This white paper by Phil Kuhlman, Biopharmaceutical Technical Specialist at RSSL, discusses an approach to monitoring the levels of residual DNA derived from the production host for the drug including consideration of practical control of contamination as well as the MHRA’s guidance on performing PCR analysis
The expression of biological products using recombinant DNA technology has enabled the use of peptides and proteins for therapeutic use. One of the main concerns with this expression technology especially in immortal cell lines is the possibility of transference of the immortal trait to the end user of the medication. Thereby, potentially inducing cancer.
The World Health Organisation (WHO), has released guidance requiring the monitoring throughout the manufacturing process of HCDNA to demonstrate reduction to safe levels, either by process validation or lot release testing.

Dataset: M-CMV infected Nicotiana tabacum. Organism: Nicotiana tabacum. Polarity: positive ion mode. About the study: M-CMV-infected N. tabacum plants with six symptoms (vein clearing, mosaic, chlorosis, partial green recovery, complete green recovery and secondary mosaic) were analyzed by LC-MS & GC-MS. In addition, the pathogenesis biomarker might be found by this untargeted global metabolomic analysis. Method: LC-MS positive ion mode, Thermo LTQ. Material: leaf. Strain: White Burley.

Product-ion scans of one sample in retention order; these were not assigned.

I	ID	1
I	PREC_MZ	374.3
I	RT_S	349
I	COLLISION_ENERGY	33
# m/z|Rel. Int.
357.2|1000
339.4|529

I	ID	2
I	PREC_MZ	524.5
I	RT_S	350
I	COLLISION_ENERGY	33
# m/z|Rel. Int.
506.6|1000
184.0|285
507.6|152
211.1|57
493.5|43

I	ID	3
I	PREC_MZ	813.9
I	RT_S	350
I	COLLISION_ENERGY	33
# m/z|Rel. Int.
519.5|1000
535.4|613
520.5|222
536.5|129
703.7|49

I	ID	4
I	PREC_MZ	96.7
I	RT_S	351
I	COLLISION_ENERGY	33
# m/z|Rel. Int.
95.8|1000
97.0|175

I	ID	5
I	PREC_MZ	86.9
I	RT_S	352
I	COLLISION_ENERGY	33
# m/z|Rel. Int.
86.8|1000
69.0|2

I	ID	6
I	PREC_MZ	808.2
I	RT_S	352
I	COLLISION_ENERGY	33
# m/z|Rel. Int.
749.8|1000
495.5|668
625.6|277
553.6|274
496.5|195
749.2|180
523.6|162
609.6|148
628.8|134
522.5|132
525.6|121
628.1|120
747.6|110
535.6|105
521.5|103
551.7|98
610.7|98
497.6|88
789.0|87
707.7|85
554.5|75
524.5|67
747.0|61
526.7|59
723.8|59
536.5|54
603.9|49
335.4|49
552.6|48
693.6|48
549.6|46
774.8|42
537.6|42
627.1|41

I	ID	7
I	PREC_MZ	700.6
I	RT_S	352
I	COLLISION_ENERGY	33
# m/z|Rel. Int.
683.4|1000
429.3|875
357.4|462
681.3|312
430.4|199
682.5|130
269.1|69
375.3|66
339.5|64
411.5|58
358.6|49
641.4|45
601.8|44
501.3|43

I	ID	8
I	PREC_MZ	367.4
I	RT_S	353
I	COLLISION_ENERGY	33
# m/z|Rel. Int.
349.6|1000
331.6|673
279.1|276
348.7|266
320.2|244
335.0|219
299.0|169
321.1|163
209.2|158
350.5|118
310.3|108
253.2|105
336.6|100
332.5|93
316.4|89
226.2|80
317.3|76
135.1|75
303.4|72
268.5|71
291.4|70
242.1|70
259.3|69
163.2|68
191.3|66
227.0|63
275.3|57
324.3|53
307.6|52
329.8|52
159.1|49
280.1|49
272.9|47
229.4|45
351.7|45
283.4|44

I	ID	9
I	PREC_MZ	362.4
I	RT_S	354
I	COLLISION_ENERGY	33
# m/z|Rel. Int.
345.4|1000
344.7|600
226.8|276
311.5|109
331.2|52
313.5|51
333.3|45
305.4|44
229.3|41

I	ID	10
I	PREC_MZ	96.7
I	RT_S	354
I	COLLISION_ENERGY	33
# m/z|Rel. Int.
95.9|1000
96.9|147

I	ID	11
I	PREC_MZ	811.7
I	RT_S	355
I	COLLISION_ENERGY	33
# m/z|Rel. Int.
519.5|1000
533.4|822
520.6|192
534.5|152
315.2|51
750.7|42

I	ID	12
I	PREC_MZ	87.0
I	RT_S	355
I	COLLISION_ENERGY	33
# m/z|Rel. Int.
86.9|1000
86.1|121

The WHO go on to dictate that the levels of residual host cell DNA that should not exceed 10 ng/dose for parenteral administered drugs.
The WHO guidance for the potential risk of residual host cell DNA suggests these factors should be considered:
The detection and quantification of residual host cell DNA is possible at very low levels using both fluorescence probes that bind to nucleic acid as well as more targeted analysis using polymerase chain reaction (PCR). Depending on the specific drug manufacturing process there are two main routes for dealing with residual host cell DNA control and monitoring.